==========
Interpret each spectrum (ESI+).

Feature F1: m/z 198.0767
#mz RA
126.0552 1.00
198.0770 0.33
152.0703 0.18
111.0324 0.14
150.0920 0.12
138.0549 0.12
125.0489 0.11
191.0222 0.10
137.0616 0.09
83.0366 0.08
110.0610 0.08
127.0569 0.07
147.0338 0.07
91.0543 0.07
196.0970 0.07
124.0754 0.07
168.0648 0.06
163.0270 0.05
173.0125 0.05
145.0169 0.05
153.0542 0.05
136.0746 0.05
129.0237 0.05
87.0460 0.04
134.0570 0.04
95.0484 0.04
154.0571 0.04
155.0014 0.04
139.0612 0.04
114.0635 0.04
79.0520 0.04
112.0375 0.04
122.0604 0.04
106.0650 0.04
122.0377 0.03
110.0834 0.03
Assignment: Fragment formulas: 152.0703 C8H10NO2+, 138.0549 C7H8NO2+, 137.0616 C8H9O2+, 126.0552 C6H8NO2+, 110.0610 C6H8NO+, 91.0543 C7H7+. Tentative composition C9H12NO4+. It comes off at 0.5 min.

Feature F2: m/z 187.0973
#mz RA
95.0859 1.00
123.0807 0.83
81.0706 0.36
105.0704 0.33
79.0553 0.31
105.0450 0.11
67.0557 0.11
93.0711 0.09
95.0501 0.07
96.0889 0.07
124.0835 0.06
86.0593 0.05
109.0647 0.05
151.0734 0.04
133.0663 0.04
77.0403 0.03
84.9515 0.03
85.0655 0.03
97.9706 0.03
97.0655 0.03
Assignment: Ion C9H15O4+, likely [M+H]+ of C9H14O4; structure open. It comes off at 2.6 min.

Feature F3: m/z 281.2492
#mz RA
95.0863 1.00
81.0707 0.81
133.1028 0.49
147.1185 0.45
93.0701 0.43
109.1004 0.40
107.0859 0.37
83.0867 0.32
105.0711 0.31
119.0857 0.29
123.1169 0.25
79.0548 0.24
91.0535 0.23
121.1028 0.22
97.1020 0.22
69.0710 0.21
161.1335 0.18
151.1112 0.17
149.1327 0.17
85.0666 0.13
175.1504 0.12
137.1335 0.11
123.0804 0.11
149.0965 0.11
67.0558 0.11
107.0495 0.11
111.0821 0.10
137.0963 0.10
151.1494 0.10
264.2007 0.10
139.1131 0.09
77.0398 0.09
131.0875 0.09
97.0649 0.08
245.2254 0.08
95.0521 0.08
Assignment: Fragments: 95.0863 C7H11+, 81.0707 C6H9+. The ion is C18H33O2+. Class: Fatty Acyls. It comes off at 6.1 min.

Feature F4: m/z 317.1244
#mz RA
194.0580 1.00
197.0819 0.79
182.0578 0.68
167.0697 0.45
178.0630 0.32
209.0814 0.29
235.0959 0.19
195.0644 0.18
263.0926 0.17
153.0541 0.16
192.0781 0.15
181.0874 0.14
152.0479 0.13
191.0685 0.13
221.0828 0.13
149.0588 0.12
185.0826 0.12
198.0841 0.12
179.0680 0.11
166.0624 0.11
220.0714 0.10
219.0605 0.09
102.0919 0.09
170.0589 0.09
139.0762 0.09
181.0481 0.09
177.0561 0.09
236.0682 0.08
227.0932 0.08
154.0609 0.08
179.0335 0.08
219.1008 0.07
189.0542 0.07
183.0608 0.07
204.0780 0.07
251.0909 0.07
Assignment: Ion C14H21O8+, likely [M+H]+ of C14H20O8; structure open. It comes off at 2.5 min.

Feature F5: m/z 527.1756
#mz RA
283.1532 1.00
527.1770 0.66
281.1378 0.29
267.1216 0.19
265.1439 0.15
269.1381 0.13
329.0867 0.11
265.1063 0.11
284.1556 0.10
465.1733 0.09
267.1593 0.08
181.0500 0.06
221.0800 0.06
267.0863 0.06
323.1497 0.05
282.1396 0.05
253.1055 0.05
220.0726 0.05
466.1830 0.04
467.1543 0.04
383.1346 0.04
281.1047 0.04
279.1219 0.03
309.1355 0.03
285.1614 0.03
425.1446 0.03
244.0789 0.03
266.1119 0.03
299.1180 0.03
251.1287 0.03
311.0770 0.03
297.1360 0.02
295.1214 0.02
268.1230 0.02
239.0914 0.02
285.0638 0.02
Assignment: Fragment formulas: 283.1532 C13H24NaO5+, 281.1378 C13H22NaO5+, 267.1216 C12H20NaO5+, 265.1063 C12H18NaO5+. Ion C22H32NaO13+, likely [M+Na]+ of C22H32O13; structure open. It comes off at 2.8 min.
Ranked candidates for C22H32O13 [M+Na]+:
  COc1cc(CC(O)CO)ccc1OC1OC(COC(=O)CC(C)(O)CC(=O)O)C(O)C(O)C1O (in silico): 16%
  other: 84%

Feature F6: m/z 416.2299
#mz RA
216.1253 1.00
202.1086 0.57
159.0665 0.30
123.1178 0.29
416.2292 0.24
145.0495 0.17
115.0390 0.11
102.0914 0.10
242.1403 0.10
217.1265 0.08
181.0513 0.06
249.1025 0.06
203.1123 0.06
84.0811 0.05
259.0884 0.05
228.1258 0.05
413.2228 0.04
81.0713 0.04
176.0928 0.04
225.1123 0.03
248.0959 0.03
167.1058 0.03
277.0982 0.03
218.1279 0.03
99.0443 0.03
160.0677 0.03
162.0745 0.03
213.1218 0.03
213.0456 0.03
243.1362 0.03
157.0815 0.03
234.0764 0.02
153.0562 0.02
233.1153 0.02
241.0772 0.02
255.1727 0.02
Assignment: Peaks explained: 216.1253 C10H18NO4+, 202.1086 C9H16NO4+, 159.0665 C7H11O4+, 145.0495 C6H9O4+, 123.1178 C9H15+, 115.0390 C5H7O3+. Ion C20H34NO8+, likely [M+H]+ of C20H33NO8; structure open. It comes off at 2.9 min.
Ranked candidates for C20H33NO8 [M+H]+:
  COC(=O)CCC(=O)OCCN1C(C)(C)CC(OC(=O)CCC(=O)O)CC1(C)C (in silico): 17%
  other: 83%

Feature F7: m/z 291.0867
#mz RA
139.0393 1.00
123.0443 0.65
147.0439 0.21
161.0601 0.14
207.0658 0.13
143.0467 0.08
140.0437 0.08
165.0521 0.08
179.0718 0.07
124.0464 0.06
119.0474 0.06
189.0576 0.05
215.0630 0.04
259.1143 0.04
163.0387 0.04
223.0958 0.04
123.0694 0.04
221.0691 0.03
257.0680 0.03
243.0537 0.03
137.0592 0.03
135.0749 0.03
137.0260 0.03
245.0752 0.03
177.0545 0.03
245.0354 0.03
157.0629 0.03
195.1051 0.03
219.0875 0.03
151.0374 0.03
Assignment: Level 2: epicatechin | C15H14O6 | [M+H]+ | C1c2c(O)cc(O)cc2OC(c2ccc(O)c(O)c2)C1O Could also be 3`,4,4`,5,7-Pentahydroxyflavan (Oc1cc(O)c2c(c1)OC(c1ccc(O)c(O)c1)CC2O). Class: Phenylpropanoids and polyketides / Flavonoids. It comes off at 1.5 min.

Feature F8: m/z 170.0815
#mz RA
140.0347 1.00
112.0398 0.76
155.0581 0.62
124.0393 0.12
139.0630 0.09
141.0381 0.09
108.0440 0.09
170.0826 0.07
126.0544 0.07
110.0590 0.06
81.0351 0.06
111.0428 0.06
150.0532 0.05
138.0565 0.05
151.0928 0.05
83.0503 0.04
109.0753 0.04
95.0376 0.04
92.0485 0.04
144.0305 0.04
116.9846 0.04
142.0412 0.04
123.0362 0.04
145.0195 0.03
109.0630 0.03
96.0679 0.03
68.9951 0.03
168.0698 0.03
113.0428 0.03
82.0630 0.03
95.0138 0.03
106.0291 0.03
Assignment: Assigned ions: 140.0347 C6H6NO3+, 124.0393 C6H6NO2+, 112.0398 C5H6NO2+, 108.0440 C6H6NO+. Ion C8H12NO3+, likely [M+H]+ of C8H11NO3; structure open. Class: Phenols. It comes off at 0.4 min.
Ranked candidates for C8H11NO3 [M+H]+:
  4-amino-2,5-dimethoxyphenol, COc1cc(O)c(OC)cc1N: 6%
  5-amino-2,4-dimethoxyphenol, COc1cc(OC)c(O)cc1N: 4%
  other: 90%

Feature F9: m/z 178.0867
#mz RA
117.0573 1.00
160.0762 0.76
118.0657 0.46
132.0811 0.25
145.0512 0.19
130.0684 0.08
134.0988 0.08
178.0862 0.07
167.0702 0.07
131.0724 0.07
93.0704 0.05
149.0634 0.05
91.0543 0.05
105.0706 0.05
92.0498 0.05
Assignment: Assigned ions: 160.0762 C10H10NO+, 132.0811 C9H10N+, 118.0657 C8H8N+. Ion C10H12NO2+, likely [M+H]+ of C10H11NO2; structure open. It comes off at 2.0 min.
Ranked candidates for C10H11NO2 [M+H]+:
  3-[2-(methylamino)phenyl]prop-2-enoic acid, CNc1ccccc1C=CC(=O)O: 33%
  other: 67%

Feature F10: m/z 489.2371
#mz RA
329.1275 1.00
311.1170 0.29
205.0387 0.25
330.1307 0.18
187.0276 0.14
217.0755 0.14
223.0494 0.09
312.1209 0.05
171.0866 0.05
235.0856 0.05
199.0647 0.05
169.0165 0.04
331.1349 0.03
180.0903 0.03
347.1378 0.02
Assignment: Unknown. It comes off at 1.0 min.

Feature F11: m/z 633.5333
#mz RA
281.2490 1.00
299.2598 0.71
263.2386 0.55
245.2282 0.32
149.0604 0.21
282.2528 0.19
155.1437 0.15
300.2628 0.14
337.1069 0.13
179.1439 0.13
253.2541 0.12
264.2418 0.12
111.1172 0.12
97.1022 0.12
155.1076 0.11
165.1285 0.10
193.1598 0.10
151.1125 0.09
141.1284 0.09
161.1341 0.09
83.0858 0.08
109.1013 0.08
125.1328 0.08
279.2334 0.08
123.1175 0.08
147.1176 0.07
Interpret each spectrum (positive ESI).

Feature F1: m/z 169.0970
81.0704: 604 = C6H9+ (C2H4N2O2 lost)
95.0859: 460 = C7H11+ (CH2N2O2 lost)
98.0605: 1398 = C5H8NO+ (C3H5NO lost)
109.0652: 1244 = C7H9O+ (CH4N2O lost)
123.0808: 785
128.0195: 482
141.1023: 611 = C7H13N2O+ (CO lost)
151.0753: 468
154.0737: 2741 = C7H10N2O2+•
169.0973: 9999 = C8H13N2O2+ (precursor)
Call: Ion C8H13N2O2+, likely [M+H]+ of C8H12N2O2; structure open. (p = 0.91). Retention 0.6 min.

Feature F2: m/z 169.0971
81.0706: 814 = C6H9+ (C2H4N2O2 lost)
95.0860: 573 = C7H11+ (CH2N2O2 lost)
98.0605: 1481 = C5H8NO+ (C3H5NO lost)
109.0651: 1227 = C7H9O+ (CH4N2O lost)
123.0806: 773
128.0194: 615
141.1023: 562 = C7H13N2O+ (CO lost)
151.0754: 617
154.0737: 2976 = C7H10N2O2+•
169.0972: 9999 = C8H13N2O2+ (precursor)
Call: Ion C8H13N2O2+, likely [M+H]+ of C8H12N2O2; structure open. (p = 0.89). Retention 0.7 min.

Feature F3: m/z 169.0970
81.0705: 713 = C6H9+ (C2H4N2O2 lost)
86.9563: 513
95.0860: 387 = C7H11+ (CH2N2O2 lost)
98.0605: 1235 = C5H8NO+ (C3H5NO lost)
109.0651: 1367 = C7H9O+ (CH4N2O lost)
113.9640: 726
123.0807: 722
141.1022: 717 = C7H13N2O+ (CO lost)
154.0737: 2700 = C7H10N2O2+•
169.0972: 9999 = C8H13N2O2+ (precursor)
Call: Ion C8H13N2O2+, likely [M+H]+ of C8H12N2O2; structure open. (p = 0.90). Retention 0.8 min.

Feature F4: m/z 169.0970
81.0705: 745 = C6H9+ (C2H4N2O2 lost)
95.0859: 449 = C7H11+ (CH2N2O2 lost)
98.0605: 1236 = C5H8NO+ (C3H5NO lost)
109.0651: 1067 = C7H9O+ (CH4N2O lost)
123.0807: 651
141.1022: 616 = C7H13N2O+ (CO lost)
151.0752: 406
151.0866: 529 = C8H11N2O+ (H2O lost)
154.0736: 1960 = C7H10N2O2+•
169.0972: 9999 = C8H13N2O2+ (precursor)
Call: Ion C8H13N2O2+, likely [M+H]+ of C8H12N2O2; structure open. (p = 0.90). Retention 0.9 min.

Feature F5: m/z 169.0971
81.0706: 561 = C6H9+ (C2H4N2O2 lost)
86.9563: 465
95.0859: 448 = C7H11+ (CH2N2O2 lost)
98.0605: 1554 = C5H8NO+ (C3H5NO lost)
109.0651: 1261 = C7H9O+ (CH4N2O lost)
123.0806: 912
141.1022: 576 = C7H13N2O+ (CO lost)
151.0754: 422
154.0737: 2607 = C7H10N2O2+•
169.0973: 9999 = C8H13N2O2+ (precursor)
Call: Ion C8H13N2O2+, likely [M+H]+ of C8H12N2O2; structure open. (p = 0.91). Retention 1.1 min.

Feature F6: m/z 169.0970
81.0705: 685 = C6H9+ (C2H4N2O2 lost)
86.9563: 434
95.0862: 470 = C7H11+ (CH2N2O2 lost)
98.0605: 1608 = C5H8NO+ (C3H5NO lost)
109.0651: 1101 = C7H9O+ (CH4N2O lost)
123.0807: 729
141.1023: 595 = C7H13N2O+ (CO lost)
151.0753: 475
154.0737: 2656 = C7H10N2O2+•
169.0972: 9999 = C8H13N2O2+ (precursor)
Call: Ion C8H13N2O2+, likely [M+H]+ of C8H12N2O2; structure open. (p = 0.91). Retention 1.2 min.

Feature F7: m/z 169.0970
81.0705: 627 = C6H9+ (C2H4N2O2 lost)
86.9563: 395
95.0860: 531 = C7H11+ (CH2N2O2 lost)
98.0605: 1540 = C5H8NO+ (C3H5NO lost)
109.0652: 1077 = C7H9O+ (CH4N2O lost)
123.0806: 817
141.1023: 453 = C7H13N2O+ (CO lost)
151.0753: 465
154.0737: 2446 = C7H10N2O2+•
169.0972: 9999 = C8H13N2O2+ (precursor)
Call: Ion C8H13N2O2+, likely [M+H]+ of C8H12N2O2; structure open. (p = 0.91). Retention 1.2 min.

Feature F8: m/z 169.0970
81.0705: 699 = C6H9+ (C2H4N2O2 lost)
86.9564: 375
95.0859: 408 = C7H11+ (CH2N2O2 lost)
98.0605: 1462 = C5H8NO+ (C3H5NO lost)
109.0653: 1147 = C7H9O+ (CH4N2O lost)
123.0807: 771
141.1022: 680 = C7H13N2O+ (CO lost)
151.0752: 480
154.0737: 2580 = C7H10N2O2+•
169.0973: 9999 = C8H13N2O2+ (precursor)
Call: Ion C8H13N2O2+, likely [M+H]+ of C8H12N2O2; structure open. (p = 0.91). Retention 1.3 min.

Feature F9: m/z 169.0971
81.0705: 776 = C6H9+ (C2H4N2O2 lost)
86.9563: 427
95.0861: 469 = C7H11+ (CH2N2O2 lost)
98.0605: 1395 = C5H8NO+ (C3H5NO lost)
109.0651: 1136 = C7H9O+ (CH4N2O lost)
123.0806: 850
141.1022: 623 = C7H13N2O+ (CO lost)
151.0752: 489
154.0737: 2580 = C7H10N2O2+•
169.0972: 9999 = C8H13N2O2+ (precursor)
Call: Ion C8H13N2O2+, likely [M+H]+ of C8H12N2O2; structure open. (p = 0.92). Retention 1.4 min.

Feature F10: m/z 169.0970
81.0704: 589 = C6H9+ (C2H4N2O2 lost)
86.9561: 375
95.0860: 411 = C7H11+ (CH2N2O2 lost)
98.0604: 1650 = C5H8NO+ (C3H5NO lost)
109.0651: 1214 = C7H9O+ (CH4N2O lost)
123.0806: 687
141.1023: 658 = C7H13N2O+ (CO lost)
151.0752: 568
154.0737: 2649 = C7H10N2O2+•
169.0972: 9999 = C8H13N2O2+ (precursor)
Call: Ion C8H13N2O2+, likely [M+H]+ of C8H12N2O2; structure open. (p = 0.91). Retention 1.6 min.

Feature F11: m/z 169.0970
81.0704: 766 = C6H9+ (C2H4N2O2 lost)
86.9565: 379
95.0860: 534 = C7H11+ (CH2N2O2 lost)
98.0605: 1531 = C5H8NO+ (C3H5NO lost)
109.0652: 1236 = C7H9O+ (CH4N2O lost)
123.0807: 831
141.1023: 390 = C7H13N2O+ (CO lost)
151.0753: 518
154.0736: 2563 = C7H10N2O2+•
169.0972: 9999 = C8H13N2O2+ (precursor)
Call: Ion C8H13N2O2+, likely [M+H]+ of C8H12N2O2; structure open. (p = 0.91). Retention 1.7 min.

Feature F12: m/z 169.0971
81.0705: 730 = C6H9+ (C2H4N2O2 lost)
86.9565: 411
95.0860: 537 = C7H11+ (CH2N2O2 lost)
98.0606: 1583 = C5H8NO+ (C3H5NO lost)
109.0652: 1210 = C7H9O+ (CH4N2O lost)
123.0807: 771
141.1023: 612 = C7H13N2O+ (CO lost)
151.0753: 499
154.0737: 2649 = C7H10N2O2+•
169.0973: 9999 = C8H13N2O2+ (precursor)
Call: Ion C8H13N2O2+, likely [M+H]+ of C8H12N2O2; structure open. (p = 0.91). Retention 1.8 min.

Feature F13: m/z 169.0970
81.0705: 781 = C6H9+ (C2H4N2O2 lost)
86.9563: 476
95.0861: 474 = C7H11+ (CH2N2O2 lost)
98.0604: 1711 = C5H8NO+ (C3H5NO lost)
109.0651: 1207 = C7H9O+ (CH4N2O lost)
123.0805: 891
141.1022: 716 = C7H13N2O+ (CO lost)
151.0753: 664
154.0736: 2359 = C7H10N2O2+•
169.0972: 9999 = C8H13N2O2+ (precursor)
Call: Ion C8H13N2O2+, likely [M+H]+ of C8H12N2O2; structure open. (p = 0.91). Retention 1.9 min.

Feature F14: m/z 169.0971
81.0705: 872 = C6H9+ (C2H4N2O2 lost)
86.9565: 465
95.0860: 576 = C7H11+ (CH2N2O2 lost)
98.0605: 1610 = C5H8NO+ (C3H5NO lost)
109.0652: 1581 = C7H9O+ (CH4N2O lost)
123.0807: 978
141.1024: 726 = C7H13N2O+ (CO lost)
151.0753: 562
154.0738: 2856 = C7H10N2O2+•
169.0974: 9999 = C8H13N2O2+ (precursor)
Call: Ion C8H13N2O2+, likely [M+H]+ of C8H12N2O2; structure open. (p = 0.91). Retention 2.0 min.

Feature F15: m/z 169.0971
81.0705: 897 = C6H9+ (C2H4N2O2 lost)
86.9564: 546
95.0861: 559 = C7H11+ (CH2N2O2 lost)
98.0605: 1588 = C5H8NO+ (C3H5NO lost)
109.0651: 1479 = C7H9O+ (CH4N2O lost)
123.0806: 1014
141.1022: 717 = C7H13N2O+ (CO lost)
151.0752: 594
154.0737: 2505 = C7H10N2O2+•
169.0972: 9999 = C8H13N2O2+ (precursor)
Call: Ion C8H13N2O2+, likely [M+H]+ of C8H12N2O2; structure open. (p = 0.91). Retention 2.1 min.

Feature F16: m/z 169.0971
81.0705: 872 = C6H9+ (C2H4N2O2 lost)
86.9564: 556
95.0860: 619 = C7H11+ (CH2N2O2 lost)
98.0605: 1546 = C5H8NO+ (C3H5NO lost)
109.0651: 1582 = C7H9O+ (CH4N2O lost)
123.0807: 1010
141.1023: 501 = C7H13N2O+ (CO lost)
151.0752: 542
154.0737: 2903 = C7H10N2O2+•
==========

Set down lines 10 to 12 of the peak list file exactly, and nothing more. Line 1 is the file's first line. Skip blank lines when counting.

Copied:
125.0489 0.11
191.0222 0.10
137.0616 0.09